The proposed research systematically examines an innovative educational intervention, the clicker technique. With this technique, each student is given a hand-held response device called a clicker, which is used to respond to periodic probe questions asked by the instructor about material recently presented in a lecture. Students are tested at multiple unpredictable points during a lecture, and the results of these tests are immediately available to both the instructor and students in summary form. It is proposed that the clicker operates in two general ways, a teaching benefit whereby the instructor can assess student knowledge and modify the lecture accordingly, and a learning benefit whereby anonymous testing during the lecture promotes student comprehension and engagement. The theoretical approach breaks down each of these benefits into component mechanisms and moderating variables. The purpose of the proposed experiments is to investigate these variables to determine the conditions under which the clicker is most effective.


Impact of Home E-Readers in the Improvement of Children's Reading

 

American Literacy Council

July 1, 2011-December 31, 2012

Principal Investigator: Alice F. Healy

SCIENTIFIC OBJECTIVES:

We propose to examine the effects of reading with an e-reader that has a dictionary compared to reading with no device. Children will use the e-readers at home, and the books they read will be approved by their elementary school teacher. There will be two groups of third-grade children, both from the same school and class (with approximately 15 students in each group). In each group, the students would be in both of the two conditions (e-reader, no device). However, the students in one group will have the e-reader first (e.g., in the fall semester), and the students in the other group would have the e-reader second (e.g., in the spring semester). Children will be assigned to the two groups at random with the constraint that there are an equal number of students in the two groups for each level in each class. If possible, given prior information about the students, we will match subjects in the two groups on the basis of their reading ability.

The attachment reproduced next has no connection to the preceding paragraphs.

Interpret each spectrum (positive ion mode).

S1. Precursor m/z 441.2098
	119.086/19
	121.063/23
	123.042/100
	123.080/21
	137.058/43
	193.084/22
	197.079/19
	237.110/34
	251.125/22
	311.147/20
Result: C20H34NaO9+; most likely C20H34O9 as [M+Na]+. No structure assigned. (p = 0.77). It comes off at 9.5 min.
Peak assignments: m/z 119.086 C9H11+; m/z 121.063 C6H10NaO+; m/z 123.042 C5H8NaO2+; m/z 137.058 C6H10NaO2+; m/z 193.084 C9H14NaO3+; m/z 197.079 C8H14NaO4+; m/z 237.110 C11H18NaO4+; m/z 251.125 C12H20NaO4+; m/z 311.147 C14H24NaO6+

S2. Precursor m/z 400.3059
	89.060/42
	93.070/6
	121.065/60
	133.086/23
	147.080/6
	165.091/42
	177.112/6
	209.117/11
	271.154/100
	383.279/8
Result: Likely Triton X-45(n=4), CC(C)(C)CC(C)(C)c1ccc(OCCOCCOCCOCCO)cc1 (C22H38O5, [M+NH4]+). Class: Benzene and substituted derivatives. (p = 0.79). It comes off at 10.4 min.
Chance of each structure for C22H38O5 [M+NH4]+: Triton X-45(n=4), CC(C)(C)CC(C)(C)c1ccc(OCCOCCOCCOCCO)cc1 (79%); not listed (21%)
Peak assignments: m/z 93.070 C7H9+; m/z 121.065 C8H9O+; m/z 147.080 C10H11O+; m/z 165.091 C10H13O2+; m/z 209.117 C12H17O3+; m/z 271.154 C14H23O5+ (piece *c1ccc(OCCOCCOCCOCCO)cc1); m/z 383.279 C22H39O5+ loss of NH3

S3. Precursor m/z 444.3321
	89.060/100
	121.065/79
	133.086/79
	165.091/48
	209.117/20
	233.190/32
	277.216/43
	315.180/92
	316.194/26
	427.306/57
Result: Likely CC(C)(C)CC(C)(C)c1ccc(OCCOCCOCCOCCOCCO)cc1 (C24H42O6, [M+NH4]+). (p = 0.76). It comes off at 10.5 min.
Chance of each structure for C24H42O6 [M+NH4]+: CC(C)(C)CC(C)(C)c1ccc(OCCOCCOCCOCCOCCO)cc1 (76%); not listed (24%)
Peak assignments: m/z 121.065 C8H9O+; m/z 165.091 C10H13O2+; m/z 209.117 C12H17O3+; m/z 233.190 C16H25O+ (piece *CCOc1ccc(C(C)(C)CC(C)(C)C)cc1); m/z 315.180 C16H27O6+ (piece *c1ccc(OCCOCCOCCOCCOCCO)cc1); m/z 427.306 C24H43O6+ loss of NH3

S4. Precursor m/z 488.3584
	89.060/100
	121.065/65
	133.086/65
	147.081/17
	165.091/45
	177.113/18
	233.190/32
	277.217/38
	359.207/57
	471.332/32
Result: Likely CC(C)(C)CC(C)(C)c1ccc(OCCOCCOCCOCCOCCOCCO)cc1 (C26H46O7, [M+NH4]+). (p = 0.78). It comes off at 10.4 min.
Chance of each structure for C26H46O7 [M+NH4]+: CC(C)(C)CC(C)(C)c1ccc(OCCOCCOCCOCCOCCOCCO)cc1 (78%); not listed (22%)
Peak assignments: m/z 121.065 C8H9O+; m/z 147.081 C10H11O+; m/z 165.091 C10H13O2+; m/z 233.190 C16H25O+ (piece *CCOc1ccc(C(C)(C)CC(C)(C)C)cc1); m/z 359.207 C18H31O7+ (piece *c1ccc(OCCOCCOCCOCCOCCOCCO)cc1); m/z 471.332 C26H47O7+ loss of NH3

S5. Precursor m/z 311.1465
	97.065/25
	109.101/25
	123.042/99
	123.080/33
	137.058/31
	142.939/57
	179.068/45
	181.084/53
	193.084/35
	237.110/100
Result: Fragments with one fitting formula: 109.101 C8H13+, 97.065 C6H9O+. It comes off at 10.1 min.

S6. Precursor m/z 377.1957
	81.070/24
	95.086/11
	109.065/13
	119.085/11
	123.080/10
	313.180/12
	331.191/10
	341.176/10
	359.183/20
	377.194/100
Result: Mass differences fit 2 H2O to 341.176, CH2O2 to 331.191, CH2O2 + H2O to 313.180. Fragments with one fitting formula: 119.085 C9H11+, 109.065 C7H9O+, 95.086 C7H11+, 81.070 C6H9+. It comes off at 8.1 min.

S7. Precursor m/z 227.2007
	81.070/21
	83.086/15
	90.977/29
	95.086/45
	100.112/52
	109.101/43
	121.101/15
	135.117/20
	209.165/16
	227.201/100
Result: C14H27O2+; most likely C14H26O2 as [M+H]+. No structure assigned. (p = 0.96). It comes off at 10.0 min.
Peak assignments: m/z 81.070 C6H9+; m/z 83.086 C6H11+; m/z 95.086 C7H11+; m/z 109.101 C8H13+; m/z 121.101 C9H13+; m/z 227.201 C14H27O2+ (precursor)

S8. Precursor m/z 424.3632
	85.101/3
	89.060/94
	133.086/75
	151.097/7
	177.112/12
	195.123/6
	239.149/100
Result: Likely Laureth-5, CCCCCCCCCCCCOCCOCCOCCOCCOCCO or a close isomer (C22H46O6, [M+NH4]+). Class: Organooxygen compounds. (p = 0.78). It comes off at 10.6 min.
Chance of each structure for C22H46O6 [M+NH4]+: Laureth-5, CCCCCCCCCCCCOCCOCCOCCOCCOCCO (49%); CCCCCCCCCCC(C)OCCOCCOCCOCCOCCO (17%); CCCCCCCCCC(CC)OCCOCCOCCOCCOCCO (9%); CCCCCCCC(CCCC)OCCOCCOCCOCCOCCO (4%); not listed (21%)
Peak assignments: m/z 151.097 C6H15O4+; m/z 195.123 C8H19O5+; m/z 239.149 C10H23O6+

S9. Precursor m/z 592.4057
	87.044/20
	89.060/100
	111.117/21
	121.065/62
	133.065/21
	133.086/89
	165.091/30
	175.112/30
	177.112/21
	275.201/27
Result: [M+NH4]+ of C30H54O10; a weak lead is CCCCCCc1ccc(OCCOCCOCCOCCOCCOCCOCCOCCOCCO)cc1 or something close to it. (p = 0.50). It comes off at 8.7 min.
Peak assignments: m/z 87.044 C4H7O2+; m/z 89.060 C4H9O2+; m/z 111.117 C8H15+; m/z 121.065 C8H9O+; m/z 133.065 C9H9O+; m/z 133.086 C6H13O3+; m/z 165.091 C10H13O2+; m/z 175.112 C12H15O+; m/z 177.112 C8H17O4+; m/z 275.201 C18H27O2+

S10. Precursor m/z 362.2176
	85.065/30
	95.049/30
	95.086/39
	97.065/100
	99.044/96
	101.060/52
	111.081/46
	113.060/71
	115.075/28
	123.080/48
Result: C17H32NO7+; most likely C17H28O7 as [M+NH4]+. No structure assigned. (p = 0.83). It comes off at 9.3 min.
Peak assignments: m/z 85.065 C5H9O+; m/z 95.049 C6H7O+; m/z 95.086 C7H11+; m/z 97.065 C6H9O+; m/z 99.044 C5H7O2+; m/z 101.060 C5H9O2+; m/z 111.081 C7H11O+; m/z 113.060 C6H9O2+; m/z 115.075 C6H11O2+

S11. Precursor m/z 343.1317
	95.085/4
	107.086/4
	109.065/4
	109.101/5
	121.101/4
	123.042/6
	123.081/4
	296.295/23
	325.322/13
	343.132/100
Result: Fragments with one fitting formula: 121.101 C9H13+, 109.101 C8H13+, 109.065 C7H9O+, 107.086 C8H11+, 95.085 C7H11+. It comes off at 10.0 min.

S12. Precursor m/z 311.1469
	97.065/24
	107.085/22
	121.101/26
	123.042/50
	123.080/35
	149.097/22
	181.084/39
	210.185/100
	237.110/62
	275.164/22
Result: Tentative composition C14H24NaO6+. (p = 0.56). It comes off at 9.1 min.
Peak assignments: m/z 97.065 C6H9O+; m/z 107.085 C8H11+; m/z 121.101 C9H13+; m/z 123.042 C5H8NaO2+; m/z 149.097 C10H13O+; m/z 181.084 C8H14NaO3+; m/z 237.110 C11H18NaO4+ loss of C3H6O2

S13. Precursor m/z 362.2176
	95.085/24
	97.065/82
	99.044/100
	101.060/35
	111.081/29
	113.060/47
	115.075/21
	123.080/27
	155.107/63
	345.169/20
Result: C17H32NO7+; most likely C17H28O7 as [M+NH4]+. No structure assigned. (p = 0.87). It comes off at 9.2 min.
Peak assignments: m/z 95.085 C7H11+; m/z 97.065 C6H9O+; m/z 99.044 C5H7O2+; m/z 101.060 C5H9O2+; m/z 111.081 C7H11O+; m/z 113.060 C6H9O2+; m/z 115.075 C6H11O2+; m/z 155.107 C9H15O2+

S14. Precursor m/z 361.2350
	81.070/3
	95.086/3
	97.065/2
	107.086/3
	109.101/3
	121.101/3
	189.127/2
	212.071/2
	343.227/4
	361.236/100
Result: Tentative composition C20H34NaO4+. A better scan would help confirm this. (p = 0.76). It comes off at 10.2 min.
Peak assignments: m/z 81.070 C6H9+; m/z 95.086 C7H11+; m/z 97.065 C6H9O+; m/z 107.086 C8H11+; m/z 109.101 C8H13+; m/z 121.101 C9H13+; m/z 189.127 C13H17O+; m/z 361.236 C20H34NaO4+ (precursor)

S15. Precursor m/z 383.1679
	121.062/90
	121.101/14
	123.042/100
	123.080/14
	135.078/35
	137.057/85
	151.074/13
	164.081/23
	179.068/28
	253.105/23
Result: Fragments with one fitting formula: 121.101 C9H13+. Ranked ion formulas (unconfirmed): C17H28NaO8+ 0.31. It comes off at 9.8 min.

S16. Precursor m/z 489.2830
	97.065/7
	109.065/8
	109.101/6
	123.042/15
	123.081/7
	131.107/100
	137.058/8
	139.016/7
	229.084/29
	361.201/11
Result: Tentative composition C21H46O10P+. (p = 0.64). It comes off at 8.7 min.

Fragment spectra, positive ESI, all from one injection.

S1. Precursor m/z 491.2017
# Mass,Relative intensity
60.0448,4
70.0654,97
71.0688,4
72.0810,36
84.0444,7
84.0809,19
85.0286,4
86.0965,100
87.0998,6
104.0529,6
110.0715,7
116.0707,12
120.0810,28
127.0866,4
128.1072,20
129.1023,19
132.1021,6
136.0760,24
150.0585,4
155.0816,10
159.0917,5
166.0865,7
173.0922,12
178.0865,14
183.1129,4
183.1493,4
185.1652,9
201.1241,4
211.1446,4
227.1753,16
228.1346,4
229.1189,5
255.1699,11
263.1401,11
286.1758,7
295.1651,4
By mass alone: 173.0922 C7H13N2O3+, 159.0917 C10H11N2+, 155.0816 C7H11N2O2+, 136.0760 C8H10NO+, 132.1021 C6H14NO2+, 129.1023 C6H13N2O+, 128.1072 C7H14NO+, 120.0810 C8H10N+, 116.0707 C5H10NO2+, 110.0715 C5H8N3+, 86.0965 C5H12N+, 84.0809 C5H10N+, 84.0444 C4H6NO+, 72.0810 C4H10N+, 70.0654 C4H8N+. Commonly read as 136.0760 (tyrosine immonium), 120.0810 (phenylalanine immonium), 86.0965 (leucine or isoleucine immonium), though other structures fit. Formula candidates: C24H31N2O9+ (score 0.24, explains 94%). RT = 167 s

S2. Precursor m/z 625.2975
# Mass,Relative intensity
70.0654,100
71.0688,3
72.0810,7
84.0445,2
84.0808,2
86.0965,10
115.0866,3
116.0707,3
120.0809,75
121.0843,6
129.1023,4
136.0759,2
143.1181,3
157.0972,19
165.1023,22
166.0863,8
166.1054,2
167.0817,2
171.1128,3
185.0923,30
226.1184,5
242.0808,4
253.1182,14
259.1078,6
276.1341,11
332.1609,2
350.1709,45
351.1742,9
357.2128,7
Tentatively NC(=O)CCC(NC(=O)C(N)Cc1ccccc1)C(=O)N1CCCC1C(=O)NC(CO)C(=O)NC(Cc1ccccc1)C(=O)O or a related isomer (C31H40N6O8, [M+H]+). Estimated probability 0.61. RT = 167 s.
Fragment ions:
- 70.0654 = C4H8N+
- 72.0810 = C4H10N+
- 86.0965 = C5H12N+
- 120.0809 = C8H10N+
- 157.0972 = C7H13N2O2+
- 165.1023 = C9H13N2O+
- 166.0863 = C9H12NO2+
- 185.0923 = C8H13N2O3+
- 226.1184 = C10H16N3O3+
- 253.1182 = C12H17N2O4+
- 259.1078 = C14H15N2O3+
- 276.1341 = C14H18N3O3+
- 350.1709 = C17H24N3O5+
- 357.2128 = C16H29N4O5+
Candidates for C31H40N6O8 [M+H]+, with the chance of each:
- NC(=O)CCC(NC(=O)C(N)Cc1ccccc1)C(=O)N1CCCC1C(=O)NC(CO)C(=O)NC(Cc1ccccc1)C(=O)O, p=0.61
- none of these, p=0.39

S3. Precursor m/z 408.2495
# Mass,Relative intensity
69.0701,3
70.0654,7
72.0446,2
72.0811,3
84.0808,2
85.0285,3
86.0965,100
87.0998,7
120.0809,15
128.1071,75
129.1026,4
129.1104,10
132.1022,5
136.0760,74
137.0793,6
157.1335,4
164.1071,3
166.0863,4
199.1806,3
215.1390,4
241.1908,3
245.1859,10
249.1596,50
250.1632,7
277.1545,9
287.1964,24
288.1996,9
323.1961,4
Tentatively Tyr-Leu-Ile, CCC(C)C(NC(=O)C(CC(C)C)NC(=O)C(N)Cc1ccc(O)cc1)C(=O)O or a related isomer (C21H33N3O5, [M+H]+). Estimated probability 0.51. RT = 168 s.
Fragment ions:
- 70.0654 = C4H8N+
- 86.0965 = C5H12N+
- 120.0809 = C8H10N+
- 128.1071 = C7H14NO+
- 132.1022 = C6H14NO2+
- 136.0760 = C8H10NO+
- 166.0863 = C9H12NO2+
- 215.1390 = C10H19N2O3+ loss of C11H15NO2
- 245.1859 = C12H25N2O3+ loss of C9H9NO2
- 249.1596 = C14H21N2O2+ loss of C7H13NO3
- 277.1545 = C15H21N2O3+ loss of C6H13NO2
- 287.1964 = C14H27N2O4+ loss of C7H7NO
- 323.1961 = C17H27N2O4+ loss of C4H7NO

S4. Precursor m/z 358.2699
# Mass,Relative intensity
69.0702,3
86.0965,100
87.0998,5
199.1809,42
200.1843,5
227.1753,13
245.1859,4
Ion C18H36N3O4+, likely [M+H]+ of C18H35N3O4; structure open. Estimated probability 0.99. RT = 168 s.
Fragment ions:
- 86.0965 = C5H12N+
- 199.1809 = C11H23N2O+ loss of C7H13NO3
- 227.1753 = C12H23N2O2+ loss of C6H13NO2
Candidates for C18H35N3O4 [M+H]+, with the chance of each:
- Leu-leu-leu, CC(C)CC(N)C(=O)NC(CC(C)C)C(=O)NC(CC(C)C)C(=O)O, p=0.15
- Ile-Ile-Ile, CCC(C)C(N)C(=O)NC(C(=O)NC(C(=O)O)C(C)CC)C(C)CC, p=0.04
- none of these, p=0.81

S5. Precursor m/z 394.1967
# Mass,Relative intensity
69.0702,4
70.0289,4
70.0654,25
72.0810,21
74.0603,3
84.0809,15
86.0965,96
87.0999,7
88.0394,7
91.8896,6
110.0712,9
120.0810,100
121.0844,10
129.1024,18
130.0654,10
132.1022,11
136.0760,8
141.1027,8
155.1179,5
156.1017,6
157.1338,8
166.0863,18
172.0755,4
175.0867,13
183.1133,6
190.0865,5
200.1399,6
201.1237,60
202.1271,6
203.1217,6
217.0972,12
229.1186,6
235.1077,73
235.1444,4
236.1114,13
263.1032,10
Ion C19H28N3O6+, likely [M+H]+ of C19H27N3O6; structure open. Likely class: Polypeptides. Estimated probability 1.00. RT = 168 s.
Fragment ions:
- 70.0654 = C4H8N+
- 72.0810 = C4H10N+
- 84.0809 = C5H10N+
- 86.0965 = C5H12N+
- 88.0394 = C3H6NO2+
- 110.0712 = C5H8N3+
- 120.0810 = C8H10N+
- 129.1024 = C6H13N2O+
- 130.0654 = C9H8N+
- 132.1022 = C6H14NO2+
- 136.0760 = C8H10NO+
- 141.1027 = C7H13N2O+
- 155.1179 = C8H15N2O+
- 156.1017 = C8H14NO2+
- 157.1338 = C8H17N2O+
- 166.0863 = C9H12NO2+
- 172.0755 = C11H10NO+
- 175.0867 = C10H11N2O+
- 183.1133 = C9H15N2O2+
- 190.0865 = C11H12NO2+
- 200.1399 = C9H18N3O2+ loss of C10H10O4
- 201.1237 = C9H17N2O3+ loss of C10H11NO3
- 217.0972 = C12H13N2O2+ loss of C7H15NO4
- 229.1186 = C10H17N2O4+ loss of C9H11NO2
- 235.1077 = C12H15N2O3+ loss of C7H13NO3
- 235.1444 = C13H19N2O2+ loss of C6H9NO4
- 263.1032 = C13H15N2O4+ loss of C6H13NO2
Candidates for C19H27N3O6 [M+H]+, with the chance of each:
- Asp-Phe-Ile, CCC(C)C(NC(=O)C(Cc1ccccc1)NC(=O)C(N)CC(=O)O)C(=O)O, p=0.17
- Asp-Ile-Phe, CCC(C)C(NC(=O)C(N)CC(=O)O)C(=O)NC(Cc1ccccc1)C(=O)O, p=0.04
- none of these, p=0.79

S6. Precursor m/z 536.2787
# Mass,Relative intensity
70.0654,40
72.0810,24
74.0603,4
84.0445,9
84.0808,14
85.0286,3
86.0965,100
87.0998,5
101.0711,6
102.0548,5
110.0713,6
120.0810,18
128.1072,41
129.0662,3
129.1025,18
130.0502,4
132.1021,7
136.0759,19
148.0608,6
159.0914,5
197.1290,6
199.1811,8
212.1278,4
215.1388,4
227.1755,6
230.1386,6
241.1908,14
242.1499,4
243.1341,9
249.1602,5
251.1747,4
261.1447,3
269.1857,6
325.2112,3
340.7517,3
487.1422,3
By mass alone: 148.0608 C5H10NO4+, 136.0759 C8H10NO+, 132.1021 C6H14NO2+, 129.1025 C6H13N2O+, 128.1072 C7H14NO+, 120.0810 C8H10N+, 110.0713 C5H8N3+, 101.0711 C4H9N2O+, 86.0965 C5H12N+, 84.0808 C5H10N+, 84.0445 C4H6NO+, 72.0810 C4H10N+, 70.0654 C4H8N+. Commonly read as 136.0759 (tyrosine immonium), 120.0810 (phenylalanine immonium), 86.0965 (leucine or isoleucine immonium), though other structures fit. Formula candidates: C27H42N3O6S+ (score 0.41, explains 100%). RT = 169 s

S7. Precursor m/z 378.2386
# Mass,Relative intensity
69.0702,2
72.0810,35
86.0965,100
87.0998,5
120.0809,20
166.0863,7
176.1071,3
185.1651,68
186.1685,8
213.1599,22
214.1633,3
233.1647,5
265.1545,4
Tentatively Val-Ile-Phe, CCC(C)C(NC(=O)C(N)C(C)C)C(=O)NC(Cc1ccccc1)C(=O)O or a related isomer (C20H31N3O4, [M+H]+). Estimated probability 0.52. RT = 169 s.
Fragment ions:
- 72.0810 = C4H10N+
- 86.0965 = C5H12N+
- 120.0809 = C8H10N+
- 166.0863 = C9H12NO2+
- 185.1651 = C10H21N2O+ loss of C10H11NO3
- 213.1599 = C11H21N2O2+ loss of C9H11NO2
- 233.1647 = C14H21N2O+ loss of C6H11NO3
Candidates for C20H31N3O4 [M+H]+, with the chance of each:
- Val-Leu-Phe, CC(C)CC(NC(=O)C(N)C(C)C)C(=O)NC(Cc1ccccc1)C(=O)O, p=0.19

This comparison of conditions should enable us to determine whether reading with an e-reader aids in the development of reading skill more than reading without such a device. The students would be specifically instructed by us on use of the dictionary and speech functions, by which clicking on a word gives its meaning and pronunciation information. We will require students in both groups in both semesters to keep a reading log indicating which books they read with the e-reader and which books they read without the e-reader, also showing how much of each book they were able to complete. We will give our own pretest and posttest, and these tests will assess both reading comprehension and vocabulary knowledge. In our evaluation of reading improvement, we will also use any tests made available to us by the school. An additional questionnaire given after the session with the e-reader will ask students about their use of the dictionary and speech functions.


Learning Specificity: Implications For Improved Training of Pilots and Astronauts

NASA Ames Research Center NNX10AC87A

January 1, 2010-December 31, 2013

University of Colorado

Principal Investigator: Alice F. Healy

Consultant: Lyle E. Bourne, Jr.

Senior Research Associate: Vivian I. Schneider

SCIENTIFIC OBJECTIVES: